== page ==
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Is it easy to teach Persian to my kids.. trying to pass it on. Struggles of teaching minority languages [Persian/Farsi]

Mona Kiani englisifarsi farsi iran iranian minoritylanguage persian persian alphabet persianalphabet persianmom persianmum sabzi

Struggles of Minority Language

Khosh Ámadi be Englisi Farsi fámíle má.

Khúbí? We are going well. Emerging from the hermit lifestyle we have fostered during the height of the pandemic in Melbourne Victoria. Starting a new school year with twice weekly RAT (Rapid antigen testing) and soldiering on despite the challenges of being separated from our family.

I wanted to share a piece I wrote about struggling to keep on track with Persian with my children. Having had our third child, constant lockdowns and homeschooling.
My sanity was starting to unravel.
Switching to English when im faced with high stress situations is my go to.
As many of my 2nd and 3rd generation friends also would concur.

Persian doesn't come naturally to us!

We have to work on it.
Trust me when I say I get it. 
Im working on it every day.
Do you find yourself struggling to stay motivated. 
To perpetually and continually remind yourself to switch back to Persian.
Even though it feels way easier to just speak English.

What was that word again?
Which herb is this? rayhú or geshnez?
How do I conjugate this word again?
Ya Khoda its just too hard!!
I totally get it. 
Since starting a family of my own, it has seemingly become more and more crucial for me to hold onto this thread of heritage. That connects me to my ancestors and anchors me in those fiery, generous, warm and bubbly traits. Being separated physically from my family made me even more homesick and desperate to hold onto all the memorable threads of my childhood.
Switching to Persian when speaking to my children has been an ongoing challenge. More so since my husband isn't Iranian and we communicate to each other in English. Moving interstate and away from immediate family also didn't help!

There are days I switch back. 
There are moments when I do say things in English
when I dont know what they are.
and ive learnt...
And thats ok. 
I give myself the grace to accept things that I do not know and will learn from.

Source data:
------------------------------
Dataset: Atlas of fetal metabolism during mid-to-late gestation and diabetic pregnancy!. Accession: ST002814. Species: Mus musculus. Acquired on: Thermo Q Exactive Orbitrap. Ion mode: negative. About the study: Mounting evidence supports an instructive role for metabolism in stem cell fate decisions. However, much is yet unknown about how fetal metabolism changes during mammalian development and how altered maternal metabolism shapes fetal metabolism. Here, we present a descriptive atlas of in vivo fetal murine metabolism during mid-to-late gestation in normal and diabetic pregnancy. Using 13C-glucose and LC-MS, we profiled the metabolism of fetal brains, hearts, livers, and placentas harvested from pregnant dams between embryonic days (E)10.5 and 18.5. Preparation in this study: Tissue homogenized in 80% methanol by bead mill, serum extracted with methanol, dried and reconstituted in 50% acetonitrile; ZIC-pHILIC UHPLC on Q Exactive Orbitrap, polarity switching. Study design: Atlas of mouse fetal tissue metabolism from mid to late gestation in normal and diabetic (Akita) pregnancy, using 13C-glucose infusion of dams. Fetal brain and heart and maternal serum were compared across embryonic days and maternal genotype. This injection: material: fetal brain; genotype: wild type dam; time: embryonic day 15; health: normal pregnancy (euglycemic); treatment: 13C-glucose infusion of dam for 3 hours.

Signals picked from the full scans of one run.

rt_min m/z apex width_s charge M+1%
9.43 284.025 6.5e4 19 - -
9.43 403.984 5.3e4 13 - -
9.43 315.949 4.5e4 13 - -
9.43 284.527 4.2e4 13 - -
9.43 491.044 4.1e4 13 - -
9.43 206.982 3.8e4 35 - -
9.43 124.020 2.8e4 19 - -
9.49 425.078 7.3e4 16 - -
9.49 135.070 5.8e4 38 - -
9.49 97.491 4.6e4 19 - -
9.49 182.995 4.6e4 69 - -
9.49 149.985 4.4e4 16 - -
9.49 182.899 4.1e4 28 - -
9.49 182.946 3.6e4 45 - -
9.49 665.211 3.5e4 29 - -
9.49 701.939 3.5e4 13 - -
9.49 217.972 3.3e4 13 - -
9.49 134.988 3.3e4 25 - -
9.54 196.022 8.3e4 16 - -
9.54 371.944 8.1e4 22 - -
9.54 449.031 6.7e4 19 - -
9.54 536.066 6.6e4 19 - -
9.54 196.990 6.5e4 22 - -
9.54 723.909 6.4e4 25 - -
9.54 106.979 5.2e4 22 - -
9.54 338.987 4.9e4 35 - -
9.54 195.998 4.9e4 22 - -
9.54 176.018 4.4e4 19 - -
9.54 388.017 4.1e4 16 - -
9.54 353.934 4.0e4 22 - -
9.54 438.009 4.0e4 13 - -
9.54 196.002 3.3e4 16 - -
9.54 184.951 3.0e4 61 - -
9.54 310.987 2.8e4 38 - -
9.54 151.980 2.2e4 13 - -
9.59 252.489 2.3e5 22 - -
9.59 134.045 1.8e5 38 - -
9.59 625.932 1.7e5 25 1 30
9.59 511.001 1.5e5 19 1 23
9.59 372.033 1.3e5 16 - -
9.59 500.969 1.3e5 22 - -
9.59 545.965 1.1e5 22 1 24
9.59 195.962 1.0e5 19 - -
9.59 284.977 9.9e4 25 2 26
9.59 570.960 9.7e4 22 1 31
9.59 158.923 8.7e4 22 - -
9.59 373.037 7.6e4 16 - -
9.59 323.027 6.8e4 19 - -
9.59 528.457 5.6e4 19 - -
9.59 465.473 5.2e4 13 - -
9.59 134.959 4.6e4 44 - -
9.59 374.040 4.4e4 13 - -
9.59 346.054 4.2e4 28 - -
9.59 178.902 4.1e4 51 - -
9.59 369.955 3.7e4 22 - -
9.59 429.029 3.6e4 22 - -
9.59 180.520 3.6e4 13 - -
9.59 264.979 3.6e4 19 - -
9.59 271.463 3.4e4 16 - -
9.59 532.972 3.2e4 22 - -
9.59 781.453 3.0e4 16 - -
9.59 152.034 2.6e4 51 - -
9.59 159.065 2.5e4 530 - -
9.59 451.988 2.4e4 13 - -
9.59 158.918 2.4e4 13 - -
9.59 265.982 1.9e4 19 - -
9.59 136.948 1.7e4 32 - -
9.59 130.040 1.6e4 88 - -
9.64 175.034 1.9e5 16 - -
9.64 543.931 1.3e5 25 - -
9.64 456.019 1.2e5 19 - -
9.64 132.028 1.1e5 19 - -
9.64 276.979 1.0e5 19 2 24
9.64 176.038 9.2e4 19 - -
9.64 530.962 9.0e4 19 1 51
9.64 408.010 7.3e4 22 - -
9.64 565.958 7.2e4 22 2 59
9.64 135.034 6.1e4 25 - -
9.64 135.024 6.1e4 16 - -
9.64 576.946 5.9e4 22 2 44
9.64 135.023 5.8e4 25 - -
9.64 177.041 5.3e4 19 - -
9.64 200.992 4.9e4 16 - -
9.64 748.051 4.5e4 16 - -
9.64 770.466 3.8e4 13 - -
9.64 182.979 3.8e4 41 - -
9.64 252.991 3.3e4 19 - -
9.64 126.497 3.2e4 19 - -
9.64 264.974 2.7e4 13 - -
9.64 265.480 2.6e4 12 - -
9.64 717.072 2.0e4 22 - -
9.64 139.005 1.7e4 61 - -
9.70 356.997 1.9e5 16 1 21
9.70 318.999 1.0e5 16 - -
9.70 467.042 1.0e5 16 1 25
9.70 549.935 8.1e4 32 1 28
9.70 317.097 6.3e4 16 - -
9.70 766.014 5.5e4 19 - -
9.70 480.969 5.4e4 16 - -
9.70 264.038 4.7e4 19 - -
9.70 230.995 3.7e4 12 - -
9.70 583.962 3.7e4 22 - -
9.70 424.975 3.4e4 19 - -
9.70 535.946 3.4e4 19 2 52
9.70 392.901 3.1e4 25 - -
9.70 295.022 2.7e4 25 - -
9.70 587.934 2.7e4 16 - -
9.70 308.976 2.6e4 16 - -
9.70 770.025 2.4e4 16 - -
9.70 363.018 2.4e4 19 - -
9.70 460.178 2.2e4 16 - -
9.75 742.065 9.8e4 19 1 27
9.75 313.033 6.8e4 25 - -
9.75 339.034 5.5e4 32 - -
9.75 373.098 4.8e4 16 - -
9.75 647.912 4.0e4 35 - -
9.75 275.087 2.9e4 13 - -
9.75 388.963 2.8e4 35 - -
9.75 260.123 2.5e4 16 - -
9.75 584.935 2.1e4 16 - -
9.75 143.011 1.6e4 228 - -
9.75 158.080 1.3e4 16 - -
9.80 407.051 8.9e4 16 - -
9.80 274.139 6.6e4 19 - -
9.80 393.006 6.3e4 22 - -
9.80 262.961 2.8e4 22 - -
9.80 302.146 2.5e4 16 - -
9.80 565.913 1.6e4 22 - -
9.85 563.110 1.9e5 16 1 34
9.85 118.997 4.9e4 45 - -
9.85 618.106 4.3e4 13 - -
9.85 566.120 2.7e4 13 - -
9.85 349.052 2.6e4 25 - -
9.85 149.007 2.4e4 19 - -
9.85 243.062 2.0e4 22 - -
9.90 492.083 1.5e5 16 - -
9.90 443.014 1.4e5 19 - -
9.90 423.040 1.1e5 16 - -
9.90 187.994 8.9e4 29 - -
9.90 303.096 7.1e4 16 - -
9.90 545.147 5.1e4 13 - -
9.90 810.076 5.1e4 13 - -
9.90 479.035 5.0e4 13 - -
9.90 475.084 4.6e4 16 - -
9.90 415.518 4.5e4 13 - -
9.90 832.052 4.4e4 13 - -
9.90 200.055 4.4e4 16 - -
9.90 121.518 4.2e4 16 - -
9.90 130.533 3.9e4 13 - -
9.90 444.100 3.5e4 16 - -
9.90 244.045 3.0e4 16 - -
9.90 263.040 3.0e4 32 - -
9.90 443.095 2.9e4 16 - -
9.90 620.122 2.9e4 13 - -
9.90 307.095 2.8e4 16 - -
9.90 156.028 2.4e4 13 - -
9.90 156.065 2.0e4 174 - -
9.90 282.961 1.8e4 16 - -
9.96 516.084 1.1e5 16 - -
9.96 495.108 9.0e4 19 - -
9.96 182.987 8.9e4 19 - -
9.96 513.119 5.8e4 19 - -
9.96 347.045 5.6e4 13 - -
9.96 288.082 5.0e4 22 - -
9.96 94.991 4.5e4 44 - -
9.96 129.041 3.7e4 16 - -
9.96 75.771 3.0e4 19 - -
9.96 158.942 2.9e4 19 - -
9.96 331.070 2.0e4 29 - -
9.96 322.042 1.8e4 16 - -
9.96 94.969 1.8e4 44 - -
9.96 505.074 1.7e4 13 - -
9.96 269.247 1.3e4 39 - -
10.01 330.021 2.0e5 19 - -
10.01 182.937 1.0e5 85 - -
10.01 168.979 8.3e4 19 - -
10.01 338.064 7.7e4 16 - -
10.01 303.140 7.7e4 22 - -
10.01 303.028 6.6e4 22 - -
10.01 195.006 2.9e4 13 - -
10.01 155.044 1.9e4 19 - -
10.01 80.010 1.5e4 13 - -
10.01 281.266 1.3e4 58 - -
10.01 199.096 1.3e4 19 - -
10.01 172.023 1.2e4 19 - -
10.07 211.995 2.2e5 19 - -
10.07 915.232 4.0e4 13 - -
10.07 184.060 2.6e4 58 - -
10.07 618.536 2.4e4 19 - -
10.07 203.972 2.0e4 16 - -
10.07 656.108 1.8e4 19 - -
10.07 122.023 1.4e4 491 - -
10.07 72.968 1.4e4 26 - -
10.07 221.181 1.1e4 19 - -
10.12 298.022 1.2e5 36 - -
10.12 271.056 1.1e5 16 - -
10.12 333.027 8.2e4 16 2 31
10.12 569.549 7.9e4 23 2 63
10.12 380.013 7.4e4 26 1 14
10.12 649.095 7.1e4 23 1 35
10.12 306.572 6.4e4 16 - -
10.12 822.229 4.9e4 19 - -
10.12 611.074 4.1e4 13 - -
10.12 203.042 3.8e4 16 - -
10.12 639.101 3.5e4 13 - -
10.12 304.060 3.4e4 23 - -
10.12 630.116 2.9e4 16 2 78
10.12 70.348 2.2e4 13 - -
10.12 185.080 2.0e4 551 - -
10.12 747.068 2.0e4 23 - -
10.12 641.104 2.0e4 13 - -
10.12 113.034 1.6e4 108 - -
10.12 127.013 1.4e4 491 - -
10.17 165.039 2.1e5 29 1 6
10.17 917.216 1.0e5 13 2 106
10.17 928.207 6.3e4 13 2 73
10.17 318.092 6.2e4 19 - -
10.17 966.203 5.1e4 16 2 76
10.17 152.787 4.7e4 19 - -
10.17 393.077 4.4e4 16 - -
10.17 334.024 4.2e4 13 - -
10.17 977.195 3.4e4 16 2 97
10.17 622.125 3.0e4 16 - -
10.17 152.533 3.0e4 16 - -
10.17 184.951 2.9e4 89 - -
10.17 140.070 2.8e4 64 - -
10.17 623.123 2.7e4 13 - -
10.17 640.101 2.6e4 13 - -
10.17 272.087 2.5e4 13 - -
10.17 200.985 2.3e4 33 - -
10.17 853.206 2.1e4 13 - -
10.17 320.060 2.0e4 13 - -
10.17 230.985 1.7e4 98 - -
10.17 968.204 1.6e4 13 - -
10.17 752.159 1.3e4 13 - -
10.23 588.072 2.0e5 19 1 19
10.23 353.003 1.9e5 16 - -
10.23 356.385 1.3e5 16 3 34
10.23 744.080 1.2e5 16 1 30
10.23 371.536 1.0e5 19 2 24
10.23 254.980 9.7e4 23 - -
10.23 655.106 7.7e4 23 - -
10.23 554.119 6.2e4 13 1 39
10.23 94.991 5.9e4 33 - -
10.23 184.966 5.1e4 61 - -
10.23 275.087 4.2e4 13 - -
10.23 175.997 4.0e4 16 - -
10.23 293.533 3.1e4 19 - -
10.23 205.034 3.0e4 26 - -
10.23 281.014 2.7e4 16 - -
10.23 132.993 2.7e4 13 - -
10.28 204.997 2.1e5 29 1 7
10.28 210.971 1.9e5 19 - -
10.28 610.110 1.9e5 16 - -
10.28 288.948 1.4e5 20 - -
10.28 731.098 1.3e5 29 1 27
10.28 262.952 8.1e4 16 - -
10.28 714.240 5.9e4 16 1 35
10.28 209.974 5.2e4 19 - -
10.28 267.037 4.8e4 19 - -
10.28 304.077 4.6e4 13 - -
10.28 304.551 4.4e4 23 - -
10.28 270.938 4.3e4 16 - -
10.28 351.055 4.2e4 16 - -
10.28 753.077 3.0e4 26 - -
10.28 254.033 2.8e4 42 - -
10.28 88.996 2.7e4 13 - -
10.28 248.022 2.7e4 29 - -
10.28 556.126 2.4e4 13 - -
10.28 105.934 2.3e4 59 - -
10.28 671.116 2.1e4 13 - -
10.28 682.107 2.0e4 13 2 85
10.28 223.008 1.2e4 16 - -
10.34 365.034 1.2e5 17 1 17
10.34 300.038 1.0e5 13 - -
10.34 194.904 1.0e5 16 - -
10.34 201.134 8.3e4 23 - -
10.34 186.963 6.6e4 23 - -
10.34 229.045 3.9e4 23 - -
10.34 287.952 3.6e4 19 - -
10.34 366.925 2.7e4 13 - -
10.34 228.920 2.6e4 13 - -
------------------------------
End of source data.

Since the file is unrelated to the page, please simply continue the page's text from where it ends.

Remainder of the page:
But I wanted to share that I too struggle with this even after 6 years of persistence, research, dedication and commitment. 
In all honesty English is my favoured language. It comes more naturally to me. I think in English, studied in English. Met my husband and conversed in English.
My best friends speak English. I connect on a deeper level in English and heavens forbid if I try and decipher the calligraphy and depths of a poem by Hafiz. 😂 I mean ill try but 😮‍💨 my persian is not there yet. 
There was a time my son would exclusively respond to me in Persian
ahhh those were the early toddler days.
He was my world and I was his...
then he started school. and suddenly it dawned on him. 
He's the only one speaking this foreign gibberish. 
His mates don't understand.
It's just HIS crazy Persian family.
Oh OH! Ya dád o bí dád!
I needed to find another way,
a way to make it fun,
exciting... dare I say.... exotic. 
and this is when I realised his education wasn't one dimensional. It wasn't just about me forcing Persian down his proverbial Gelú! Although that was a part of it 😏 
It was all in the subtle ways to gain his interest, satisfy his natural and innate curiosity.
the chert o pert, 
words that I say in passing which he asks me the meaning of.. like
pích píchi, bá namak, kúft!
[words that also cant be directly translated but have depth and rich meanings that cannot be felt unless spoken in that language]
The food, 
[the tahdig, zereshk, laváshak, the shiriní míriní] we are still working on his love of Ghormeh Sabzí- but thats a whole other story. 
The people
[the mámán Bozorg who brings the cháí, the bábá Bozorg who teaches you hokm, the mum who plants all her own herbs, the dad who plays the santúr and sítar, the dáyí who calls you gúsúleh, the ameh who cranks the Persian Bandari music so loud you have to hide in the car and the uncles that play koshtí]
The Persian markets & Persian Festivals
[where they can pick the khíár shúr off the shelf or pick their favourite bags of rice and compete to be the strongest at carrying a 5kg bag!] Or pick their favourite fruit laváshak. 
the Mehmúnís
the singing, dancing and carrying on when the daf [persian handheld drum] starts pumping and you cant help but move them hips and gherrrr and beshkan.
and it was me.... making it fun!
Not a chore. 
making it a joy, 
making it a daily part of his life without it being a big deal.
Persian letters on the fridge,
Persian blocks in the toy cupboard,
Persian books on the shelf,
Persian food in the pantry and fridge,
Persian music and nursery rhymes cranking in the background,
Like breathing... it just happens to be there.. to enrich and add to the depths of experience. 
and also, for me to motivate him with new things if he stays the course and continues to persist in his pursuit of learning persian. As he grows older, his interests will ebb and flow.. and thats ok... but the foundation, the bedrock has been laid.. and it will forever be etched in his memory.
what it is to have Persian Blood flowing through your veins.. and really how it connects them to a wealth of experiences that are as unique as they are.

Persian. Pass it on... But make it bá mazeh!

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